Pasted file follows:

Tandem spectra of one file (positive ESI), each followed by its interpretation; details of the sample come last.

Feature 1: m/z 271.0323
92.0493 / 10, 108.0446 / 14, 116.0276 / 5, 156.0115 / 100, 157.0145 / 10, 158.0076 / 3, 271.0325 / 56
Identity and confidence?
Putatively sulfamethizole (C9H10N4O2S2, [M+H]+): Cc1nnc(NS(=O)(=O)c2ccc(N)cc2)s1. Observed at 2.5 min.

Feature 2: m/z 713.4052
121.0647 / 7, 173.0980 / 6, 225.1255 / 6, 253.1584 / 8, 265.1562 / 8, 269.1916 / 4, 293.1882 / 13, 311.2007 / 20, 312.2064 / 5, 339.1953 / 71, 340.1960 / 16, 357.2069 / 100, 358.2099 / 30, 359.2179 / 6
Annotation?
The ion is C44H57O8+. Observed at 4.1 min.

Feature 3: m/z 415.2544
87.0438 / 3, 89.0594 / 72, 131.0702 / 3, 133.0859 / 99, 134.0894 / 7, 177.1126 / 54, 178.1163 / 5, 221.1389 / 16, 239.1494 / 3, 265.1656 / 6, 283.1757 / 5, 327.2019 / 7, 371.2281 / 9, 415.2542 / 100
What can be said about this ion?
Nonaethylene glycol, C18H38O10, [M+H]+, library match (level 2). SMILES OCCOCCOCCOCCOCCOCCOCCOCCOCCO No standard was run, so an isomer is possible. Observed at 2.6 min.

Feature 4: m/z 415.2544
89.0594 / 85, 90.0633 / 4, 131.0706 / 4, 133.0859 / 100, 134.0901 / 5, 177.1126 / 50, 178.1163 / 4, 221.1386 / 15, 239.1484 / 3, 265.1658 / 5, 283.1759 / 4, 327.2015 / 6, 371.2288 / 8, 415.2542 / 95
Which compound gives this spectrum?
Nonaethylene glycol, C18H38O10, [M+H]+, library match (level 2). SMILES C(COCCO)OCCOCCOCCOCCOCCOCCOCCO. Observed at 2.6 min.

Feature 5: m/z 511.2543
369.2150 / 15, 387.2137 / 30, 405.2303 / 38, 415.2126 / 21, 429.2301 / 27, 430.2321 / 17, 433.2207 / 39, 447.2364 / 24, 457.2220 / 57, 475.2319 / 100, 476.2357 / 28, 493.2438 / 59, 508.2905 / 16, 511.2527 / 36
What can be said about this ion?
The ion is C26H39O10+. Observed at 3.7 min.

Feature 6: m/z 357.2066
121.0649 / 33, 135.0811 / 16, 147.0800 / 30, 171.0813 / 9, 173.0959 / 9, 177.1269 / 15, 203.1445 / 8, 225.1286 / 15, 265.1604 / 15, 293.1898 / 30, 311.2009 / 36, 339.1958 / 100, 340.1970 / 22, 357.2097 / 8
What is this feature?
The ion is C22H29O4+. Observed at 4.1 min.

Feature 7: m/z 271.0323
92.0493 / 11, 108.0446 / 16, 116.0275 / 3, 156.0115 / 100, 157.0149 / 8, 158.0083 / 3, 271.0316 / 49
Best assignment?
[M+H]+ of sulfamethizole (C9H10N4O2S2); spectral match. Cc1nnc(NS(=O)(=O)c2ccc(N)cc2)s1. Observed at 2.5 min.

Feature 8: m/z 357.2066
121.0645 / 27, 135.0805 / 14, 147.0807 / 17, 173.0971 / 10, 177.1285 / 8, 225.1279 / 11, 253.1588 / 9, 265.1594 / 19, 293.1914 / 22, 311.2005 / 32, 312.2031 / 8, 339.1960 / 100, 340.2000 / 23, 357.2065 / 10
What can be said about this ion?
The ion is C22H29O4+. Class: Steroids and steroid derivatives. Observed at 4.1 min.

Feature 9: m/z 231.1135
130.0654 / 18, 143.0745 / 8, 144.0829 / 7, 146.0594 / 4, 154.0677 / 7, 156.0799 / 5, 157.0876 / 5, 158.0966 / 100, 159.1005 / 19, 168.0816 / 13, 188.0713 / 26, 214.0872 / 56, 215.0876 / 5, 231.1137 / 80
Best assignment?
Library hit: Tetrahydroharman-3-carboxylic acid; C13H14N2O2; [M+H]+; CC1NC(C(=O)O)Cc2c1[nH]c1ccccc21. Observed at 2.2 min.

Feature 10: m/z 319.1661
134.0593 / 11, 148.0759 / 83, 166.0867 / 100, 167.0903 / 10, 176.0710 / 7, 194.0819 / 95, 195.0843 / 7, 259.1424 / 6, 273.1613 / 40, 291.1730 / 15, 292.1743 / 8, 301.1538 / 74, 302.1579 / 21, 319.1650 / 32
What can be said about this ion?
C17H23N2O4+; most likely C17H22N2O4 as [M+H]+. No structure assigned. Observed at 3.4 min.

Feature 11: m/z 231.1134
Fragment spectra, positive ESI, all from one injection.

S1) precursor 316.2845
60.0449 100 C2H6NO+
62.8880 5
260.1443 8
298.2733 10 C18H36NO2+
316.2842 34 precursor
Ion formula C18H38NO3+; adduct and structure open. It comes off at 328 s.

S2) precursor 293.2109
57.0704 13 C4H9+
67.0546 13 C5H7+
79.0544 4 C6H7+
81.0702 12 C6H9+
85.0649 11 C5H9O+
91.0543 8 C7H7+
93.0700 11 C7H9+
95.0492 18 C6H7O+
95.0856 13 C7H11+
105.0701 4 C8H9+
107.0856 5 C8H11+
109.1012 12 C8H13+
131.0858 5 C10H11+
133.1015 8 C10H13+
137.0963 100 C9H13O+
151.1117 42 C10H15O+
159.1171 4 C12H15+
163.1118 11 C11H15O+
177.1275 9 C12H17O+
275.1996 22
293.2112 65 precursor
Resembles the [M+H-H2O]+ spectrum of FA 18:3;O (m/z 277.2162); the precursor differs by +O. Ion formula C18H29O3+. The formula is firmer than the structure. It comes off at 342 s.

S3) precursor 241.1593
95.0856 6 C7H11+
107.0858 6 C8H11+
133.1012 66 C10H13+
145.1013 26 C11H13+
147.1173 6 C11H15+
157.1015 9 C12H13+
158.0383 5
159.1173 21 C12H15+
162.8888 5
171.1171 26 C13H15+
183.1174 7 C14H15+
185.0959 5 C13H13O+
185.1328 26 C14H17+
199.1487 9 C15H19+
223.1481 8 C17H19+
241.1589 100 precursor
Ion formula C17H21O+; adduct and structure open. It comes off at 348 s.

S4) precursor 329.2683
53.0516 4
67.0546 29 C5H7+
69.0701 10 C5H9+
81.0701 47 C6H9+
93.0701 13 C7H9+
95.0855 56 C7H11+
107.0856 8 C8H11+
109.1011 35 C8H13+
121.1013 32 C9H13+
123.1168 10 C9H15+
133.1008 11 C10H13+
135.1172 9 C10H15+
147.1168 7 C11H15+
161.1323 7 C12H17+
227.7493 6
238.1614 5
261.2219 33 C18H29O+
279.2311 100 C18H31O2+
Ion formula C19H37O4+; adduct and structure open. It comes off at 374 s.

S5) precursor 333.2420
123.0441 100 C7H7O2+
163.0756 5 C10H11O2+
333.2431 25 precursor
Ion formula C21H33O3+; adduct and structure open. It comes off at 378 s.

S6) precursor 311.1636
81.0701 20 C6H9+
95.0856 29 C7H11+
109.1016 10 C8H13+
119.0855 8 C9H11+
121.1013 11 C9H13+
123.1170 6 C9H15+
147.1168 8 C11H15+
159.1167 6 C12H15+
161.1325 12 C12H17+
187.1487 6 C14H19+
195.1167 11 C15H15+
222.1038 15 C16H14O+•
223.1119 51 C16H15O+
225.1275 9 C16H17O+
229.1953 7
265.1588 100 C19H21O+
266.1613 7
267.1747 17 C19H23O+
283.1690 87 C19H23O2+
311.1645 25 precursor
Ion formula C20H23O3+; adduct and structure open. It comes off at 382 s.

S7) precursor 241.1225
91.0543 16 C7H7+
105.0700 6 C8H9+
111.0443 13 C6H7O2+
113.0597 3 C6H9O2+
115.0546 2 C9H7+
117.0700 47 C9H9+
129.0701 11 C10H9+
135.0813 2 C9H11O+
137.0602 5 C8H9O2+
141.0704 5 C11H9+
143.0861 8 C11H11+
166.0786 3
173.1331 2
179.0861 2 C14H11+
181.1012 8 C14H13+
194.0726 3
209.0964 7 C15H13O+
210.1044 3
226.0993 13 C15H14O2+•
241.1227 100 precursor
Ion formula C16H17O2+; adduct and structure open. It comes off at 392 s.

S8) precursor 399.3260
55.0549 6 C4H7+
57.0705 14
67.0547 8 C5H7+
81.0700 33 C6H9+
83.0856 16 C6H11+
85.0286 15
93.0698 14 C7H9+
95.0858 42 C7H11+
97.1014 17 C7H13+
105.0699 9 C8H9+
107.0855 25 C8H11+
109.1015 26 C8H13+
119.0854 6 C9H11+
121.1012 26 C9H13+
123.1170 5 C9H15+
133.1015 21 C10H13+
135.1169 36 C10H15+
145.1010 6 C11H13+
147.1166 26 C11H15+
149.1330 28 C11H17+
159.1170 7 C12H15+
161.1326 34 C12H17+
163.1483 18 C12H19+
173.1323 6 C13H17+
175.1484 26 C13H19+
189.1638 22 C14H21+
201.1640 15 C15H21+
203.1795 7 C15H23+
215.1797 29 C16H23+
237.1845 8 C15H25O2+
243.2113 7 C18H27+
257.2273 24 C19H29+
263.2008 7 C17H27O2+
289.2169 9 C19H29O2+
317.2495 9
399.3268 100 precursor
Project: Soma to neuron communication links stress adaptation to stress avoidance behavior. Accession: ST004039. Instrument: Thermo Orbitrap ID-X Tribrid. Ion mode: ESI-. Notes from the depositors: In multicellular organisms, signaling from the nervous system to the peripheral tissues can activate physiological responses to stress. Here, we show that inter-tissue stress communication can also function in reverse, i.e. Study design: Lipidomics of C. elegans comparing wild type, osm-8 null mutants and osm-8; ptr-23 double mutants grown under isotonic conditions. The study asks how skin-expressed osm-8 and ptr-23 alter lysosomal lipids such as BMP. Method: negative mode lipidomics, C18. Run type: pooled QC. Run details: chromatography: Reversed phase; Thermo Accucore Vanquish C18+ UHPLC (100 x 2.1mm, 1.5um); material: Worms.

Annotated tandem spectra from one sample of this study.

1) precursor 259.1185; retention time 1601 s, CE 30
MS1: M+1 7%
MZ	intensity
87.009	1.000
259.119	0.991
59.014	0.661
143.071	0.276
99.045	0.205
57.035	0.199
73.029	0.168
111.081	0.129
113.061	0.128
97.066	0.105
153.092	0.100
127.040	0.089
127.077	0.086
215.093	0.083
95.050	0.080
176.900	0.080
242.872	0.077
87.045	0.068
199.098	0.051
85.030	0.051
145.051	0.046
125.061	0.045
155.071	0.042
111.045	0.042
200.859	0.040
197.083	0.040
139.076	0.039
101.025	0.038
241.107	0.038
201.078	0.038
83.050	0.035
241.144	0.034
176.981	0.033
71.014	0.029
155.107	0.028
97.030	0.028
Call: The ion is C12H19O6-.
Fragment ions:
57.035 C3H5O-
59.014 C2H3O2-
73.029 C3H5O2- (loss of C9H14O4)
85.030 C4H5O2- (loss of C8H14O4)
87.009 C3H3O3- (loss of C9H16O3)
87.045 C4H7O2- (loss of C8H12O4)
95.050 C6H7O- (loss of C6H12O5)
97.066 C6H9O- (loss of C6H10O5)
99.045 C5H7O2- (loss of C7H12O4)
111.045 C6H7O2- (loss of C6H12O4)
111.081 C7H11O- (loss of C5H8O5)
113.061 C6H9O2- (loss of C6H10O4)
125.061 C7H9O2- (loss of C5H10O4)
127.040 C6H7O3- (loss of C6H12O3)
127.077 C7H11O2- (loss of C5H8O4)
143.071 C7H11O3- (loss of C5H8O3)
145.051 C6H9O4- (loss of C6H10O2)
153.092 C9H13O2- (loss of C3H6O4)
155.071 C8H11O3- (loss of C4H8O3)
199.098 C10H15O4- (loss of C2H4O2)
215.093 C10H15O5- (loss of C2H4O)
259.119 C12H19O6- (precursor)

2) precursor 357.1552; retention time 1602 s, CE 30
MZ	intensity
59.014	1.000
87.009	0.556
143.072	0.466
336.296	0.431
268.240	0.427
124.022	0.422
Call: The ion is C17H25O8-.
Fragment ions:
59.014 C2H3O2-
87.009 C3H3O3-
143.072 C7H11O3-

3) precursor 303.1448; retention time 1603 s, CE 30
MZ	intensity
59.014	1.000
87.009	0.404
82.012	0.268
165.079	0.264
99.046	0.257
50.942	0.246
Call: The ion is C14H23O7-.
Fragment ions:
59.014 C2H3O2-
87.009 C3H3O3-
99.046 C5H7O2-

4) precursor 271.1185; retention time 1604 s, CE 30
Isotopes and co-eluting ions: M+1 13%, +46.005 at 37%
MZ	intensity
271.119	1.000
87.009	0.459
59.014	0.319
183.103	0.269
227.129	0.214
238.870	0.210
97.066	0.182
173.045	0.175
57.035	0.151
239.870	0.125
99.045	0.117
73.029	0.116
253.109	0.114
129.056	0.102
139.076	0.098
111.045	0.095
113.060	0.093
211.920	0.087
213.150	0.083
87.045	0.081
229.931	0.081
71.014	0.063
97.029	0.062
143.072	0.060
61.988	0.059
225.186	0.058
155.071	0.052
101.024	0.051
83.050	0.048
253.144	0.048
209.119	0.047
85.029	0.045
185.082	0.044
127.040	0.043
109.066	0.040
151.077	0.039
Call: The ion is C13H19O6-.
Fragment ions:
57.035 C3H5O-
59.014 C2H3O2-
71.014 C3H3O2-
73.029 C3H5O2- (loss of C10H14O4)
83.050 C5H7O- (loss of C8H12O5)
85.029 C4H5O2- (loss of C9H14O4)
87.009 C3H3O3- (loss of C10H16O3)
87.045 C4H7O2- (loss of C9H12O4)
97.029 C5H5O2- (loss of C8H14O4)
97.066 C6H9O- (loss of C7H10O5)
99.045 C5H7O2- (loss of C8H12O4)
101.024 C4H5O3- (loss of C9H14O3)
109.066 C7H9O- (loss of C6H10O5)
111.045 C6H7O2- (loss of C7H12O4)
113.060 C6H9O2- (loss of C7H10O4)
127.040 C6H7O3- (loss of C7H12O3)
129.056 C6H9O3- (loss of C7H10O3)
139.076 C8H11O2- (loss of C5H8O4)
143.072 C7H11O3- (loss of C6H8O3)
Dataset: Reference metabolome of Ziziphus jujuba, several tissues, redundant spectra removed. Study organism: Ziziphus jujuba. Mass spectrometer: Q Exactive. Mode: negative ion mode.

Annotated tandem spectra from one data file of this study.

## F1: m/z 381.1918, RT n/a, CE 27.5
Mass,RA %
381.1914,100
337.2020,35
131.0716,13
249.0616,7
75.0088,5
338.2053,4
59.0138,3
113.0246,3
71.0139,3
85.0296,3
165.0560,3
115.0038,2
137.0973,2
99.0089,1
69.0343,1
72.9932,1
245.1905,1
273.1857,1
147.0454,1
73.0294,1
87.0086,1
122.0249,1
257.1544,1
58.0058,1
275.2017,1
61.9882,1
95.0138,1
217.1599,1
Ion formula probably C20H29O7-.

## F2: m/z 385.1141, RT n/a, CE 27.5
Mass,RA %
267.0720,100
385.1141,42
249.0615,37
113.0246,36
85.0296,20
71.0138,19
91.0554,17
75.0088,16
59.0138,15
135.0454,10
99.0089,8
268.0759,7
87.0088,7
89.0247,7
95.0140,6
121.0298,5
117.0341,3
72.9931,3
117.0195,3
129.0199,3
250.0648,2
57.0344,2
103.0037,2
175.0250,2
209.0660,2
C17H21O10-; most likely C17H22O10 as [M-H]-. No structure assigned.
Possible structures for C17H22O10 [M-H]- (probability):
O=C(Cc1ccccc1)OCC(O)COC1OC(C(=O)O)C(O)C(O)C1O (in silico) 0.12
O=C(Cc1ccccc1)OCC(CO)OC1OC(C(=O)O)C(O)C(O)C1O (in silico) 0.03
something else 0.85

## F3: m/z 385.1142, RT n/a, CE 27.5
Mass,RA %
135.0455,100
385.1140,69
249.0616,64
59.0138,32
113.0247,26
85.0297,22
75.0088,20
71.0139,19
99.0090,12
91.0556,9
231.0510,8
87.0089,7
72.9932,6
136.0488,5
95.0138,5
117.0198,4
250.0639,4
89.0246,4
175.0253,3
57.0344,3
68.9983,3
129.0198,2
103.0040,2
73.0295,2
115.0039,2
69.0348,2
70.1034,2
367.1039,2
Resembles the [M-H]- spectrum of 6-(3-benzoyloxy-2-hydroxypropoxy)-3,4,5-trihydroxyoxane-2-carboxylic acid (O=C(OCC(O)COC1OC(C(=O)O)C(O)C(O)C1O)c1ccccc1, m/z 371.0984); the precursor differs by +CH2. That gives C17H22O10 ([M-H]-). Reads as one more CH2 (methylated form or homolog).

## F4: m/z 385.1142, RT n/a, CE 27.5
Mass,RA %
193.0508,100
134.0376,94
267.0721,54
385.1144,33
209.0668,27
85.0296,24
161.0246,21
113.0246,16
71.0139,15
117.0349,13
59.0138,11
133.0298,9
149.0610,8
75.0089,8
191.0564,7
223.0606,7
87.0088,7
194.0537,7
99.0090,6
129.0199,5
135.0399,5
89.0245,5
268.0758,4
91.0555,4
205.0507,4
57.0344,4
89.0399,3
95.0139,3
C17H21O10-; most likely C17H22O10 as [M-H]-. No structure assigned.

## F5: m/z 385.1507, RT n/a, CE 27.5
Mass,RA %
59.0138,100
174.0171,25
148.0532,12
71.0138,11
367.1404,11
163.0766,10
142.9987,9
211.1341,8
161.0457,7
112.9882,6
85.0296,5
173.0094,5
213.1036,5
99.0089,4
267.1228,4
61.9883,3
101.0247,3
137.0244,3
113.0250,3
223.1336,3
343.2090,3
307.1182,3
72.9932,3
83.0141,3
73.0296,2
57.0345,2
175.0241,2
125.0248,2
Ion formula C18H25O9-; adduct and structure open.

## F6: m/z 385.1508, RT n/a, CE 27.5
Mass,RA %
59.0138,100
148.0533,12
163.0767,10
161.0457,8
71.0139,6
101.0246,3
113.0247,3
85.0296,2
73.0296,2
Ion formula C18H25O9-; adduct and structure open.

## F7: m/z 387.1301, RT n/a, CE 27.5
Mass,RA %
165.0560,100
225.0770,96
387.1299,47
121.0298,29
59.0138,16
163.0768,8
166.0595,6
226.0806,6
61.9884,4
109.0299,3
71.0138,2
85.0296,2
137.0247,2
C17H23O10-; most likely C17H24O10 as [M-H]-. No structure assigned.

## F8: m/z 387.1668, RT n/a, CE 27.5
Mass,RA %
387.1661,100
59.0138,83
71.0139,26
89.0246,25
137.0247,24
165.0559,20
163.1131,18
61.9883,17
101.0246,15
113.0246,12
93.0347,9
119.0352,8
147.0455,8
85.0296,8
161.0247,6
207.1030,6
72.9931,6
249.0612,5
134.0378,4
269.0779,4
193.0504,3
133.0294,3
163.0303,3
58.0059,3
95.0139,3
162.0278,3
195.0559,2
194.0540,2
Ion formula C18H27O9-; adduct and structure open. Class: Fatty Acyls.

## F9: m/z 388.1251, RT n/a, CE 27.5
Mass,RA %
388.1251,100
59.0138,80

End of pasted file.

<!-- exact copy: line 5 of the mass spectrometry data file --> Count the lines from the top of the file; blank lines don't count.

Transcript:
Putatively sulfamethizole (C9H10N4O2S2, [M+H]+): Cc1nnc(NS(=O)(=O)c2ccc(N)cc2)s1. Observed at 2.5 min.